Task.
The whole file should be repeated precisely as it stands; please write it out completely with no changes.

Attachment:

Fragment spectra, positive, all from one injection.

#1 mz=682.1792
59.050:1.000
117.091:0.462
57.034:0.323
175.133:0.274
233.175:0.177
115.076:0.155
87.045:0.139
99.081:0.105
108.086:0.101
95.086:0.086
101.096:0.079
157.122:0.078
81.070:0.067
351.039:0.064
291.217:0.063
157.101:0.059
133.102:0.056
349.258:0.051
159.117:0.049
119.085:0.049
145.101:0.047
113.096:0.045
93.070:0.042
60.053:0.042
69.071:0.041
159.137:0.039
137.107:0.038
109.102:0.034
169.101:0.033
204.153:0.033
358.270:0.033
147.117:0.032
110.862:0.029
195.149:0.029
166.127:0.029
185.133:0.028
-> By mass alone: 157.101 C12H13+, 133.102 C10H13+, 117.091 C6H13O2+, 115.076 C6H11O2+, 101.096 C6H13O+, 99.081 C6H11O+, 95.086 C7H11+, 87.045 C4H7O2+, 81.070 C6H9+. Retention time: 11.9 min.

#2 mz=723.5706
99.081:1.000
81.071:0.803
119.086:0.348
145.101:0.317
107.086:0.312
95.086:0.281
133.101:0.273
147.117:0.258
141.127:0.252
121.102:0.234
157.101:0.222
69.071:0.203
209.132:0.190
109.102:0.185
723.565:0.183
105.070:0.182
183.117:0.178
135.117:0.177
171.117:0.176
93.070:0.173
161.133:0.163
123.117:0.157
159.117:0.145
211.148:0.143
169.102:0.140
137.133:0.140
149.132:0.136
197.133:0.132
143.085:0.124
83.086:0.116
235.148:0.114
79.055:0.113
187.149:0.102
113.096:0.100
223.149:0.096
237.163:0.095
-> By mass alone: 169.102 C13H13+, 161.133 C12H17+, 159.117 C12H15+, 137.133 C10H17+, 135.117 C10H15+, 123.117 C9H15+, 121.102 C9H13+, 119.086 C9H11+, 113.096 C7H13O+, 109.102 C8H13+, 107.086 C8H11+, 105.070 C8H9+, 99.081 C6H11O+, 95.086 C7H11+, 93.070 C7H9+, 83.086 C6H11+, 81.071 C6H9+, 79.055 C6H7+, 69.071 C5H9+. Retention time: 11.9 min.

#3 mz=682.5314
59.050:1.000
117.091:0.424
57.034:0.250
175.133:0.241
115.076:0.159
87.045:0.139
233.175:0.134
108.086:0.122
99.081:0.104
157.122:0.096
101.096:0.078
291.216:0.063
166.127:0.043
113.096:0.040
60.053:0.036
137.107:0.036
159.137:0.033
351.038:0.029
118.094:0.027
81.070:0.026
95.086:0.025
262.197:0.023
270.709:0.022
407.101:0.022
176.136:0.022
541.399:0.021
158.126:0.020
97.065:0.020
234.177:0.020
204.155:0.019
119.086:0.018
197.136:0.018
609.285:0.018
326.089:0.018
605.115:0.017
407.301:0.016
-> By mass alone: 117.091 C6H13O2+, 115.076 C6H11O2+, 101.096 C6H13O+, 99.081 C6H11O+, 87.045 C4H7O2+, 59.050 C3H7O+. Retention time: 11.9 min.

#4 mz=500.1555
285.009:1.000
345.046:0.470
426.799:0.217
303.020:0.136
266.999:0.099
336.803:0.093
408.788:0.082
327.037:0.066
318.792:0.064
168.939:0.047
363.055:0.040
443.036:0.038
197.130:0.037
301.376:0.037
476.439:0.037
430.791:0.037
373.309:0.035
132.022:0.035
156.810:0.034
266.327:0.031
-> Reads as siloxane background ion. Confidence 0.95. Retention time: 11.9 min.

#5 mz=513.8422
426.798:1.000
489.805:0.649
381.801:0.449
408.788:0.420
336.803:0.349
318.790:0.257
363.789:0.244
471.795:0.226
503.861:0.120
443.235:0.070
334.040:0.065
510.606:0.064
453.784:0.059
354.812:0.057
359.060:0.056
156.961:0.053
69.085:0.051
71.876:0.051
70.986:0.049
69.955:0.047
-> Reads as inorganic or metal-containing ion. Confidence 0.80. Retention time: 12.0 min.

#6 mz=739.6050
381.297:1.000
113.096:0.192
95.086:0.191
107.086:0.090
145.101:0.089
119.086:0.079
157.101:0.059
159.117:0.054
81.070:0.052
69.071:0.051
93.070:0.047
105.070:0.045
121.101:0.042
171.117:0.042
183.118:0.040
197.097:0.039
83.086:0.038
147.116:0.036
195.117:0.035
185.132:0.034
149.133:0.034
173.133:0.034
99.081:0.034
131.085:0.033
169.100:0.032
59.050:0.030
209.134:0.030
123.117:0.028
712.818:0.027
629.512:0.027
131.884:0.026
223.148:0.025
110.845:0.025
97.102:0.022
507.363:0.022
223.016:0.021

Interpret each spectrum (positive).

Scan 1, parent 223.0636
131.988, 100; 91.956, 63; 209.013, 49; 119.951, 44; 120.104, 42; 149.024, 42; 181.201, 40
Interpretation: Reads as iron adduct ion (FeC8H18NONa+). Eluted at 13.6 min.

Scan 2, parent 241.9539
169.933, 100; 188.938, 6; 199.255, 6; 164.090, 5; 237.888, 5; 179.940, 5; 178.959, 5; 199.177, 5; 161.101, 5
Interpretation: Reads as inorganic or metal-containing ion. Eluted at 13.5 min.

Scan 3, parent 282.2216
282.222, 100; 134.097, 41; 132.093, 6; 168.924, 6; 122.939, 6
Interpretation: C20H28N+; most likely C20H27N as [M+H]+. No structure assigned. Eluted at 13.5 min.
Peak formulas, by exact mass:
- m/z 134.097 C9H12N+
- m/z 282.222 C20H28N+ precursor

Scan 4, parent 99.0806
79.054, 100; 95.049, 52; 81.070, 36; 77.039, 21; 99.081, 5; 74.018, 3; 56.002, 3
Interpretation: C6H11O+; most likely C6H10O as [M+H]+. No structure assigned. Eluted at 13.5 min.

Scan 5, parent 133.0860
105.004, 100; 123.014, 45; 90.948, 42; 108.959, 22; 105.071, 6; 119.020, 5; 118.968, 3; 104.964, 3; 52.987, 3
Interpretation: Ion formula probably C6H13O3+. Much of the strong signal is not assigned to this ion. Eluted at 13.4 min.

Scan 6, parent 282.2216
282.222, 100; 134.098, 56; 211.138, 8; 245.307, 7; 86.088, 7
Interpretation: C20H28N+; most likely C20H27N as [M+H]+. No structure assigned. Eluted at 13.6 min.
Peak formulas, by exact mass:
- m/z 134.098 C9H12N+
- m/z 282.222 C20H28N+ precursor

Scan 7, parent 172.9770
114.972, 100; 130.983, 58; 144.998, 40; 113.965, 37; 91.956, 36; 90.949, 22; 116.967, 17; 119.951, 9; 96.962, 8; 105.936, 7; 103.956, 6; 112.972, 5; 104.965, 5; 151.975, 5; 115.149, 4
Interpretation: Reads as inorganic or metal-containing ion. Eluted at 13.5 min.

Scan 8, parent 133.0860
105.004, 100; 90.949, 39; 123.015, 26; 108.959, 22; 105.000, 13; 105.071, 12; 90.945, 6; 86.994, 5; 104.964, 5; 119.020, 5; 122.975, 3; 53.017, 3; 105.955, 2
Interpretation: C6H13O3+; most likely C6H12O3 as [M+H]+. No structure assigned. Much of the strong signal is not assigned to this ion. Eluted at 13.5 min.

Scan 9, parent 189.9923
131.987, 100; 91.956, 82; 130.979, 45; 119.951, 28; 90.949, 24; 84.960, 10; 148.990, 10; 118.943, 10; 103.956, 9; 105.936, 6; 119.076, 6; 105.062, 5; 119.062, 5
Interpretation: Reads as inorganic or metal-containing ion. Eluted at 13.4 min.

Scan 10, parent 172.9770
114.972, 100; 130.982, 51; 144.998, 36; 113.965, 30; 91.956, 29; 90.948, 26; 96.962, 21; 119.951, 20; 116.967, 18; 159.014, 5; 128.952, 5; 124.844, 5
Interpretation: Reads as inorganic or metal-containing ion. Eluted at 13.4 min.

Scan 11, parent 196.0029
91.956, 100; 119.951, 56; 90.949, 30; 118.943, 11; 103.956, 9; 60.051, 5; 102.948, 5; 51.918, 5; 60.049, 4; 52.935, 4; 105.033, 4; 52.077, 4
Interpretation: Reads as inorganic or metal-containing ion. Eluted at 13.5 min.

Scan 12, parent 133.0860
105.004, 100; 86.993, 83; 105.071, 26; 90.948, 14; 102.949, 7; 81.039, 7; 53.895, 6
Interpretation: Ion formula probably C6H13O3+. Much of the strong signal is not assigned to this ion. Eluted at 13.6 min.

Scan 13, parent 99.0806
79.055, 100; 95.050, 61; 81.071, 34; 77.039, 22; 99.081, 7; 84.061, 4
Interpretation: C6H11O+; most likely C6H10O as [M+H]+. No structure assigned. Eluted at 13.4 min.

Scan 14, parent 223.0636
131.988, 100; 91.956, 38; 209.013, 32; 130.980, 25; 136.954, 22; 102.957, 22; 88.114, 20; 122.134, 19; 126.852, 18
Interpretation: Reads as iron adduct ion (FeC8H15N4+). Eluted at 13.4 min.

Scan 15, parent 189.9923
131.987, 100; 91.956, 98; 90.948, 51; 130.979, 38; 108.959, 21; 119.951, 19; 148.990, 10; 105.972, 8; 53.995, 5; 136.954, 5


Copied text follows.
Fragment spectra, positive, all from one injection.

#1 mz=682.1792
59.050:1.000
117.091:0.462
57.034:0.323
175.133:0.274
233.175:0.177
115.076:0.155
87.045:0.139
99.081:0.105
108.086:0.101
95.086:0.086
101.096:0.079
157.122:0.078
81.070:0.067
351.039:0.064
291.217:0.063
157.101:0.059
133.102:0.056
349.258:0.051
159.117:0.049
119.085:0.049
145.101:0.047
113.096:0.045
93.070:0.042
60.053:0.042
69.071:0.041
159.137:0.039
137.107:0.038
109.102:0.034
169.101:0.033
204.153:0.033
358.270:0.033
147.117:0.032
110.862:0.029
195.149:0.029
166.127:0.029
185.133:0.028
-> By mass alone: 157.101 C12H13+, 133.102 C10H13+, 117.091 C6H13O2+, 115.076 C6H11O2+, 101.096 C6H13O+, 99.081 C6H11O+, 95.086 C7H11+, 87.045 C4H7O2+, 81.070 C6H9+. Retention time: 11.9 min.

#2 mz=723.5706
99.081:1.000
81.071:0.803
119.086:0.348
145.101:0.317
107.086:0.312
95.086:0.281
133.101:0.273
147.117:0.258
141.127:0.252
121.102:0.234
157.101:0.222
69.071:0.203
209.132:0.190
109.102:0.185
723.565:0.183
105.070:0.182
183.117:0.178
135.117:0.177
171.117:0.176
93.070:0.173
161.133:0.163
123.117:0.157
159.117:0.145
211.148:0.143
169.102:0.140
137.133:0.140
149.132:0.136
197.133:0.132
143.085:0.124
83.086:0.116
235.148:0.114
79.055:0.113
187.149:0.102
113.096:0.100
223.149:0.096
237.163:0.095
-> By mass alone: 169.102 C13H13+, 161.133 C12H17+, 159.117 C12H15+, 137.133 C10H17+, 135.117 C10H15+, 123.117 C9H15+, 121.102 C9H13+, 119.086 C9H11+, 113.096 C7H13O+, 109.102 C8H13+, 107.086 C8H11+, 105.070 C8H9+, 99.081 C6H11O+, 95.086 C7H11+, 93.070 C7H9+, 83.086 C6H11+, 81.071 C6H9+, 79.055 C6H7+, 69.071 C5H9+. Retention time: 11.9 min.

#3 mz=682.5314
59.050:1.000
117.091:0.424
57.034:0.250
175.133:0.241
115.076:0.159
87.045:0.139
233.175:0.134
108.086:0.122
99.081:0.104
157.122:0.096
101.096:0.078
291.216:0.063
166.127:0.043
113.096:0.040
60.053:0.036
137.107:0.036
159.137:0.033
351.038:0.029
118.094:0.027
81.070:0.026
95.086:0.025
262.197:0.023
270.709:0.022
407.101:0.022
176.136:0.022
541.399:0.021
158.126:0.020
97.065:0.020
234.177:0.020
204.155:0.019
119.086:0.018
197.136:0.018
609.285:0.018
326.089:0.018
605.115:0.017
407.301:0.016
-> By mass alone: 117.091 C6H13O2+, 115.076 C6H11O2+, 101.096 C6H13O+, 99.081 C6H11O+, 87.045 C4H7O2+, 59.050 C3H7O+. Retention time: 11.9 min.

#4 mz=500.1555
285.009:1.000
345.046:0.470
426.799:0.217
303.020:0.136
266.999:0.099
336.803:0.093
408.788:0.082
327.037:0.066
318.792:0.064
168.939:0.047
363.055:0.040
443.036:0.038
197.130:0.037
301.376:0.037
476.439:0.037
430.791:0.037
373.309:0.035
132.022:0.035
156.810:0.034
266.327:0.031
-> Reads as siloxane background ion. Confidence 0.95. Retention time: 11.9 min.

#5 mz=513.8422
426.798:1.000
489.805:0.649
381.801:0.449
408.788:0.420
336.803:0.349
318.790:0.257
363.789:0.244
471.795:0.226
503.861:0.120
443.235:0.070
334.040:0.065
510.606:0.064
453.784:0.059
354.812:0.057
359.060:0.056
156.961:0.053
69.085:0.051
71.876:0.051
70.986:0.049
69.955:0.047
-> Reads as inorganic or metal-containing ion. Confidence 0.80. Retention time: 12.0 min.

#6 mz=739.6050
381.297:1.000
113.096:0.192
95.086:0.191
107.086:0.090
145.101:0.089
119.086:0.079
157.101:0.059
159.117:0.054
81.070:0.052
69.071:0.051
93.070:0.047
105.070:0.045
121.101:0.042
171.117:0.042
183.118:0.040
197.097:0.039
83.086:0.038
147.116:0.036
195.117:0.035
185.132:0.034
149.133:0.034
173.133:0.034
99.081:0.034
131.085:0.033
169.100:0.032
59.050:0.030
209.134:0.030
123.117:0.028
712.818:0.027
629.512:0.027
131.884:0.026
223.148:0.025
110.845:0.025
97.102:0.022
507.363:0.022
223.016:0.021

Interpret each spectrum (positive).

Scan 1, parent 223.0636
131.988, 100; 91.956, 63; 209.013, 49; 119.951, 44; 120.104, 42; 149.024, 42; 181.201, 40
Interpretation: Reads as iron adduct ion (FeC8H18NONa+). Eluted at 13.6 min.

Scan 2, parent 241.9539
169.933, 100; 188.938, 6; 199.255, 6; 164.090, 5; 237.888, 5; 179.940, 5; 178.959, 5; 199.177, 5; 161.101, 5
Interpretation: Reads as inorganic or metal-containing ion. Eluted at 13.5 min.

Scan 3, parent 282.2216
282.222, 100; 134.097, 41; 132.093, 6; 168.924, 6; 122.939, 6
Interpretation: C20H28N+; most likely C20H27N as [M+H]+. No structure assigned. Eluted at 13.5 min.
Peak formulas, by exact mass:
- m/z 134.097 C9H12N+
- m/z 282.222 C20H28N+ precursor

Scan 4, parent 99.0806
79.054, 100; 95.049, 52; 81.070, 36; 77.039, 21; 99.081, 5; 74.018, 3; 56.002, 3
Interpretation: C6H11O+; most likely C6H10O as [M+H]+. No structure assigned. Eluted at 13.5 min.

Scan 5, parent 133.0860
105.004, 100; 123.014, 45; 90.948, 42; 108.959, 22; 105.071, 6; 119.020, 5; 118.968, 3; 104.964, 3; 52.987, 3
Interpretation: Ion formula probably C6H13O3+. Much of the strong signal is not assigned to this ion. Eluted at 13.4 min.

Scan 6, parent 282.2216
282.222, 100; 134.098, 56; 211.138, 8; 245.307, 7; 86.088, 7
Interpretation: C20H28N+; most likely C20H27N as [M+H]+. No structure assigned. Eluted at 13.6 min.
Peak formulas, by exact mass:
- m/z 134.098 C9H12N+
- m/z 282.222 C20H28N+ precursor

Scan 7, parent 172.9770
114.972, 100; 130.983, 58; 144.998, 40; 113.965, 37; 91.956, 36; 90.949, 22; 116.967, 17; 119.951, 9; 96.962, 8; 105.936, 7; 103.956, 6; 112.972, 5; 104.965, 5; 151.975, 5; 115.149, 4
Interpretation: Reads as inorganic or metal-containing ion. Eluted at 13.5 min.

Scan 8, parent 133.0860
105.004, 100; 90.949, 39; 123.015, 26; 108.959, 22; 105.000, 13; 105.071, 12; 90.945, 6; 86.994, 5; 104.964, 5; 119.020, 5; 122.975, 3; 53.017, 3; 105.955, 2
Interpretation: C6H13O3+; most likely C6H12O3 as [M+H]+. No structure assigned. Much of the strong signal is not assigned to this ion. Eluted at 13.5 min.

Scan 9, parent 189.9923
131.987, 100; 91.956, 82; 130.979, 45; 119.951, 28; 90.949, 24; 84.960, 10; 148.990, 10; 118.943, 10; 103.956, 9; 105.936, 6; 119.076, 6; 105.062, 5; 119.062, 5
Interpretation: Reads as inorganic or metal-containing ion. Eluted at 13.4 min.

Scan 10, parent 172.9770
114.972, 100; 130.982, 51; 144.998, 36; 113.965, 30; 91.956, 29; 90.948, 26; 96.962, 21; 119.951, 20; 116.967, 18; 159.014, 5; 128.952, 5; 124.844, 5
Interpretation: Reads as inorganic or metal-containing ion. Eluted at 13.4 min.

Scan 11, parent 196.0029
91.956, 100; 119.951, 56; 90.949, 30; 118.943, 11; 103.956, 9; 60.051, 5; 102.948, 5; 51.918, 5; 60.049, 4; 52.935, 4; 105.033, 4; 52.077, 4
Interpretation: Reads as inorganic or metal-containing ion. Eluted at 13.5 min.

Scan 12, parent 133.0860
105.004, 100; 86.993, 83; 105.071, 26; 90.948, 14; 102.949, 7; 81.039, 7; 53.895, 6
Interpretation: Ion formula probably C6H13O3+. Much of the strong signal is not assigned to this ion. Eluted at 13.6 min.

Scan 13, parent 99.0806
79.055, 100; 95.050, 61; 81.071, 34; 77.039, 22; 99.081, 7; 84.061, 4
Interpretation: C6H11O+; most likely C6H10O as [M+H]+. No structure assigned. Eluted at 13.4 min.

Scan 14, parent 223.0636
131.988, 100; 91.956, 38; 209.013, 32; 130.980, 25; 136.954, 22; 102.957, 22; 88.114, 20; 122.134, 19; 126.852, 18
Interpretation: Reads as iron adduct ion (FeC8H15N4+). Eluted at 13.4 min.

Scan 15, parent 189.9923
131.987, 100; 91.956, 98; 90.948, 51; 130.979, 38; 108.959, 21; 119.951, 19; 148.990, 10; 105.972, 8; 53.995, 5; 136.954, 5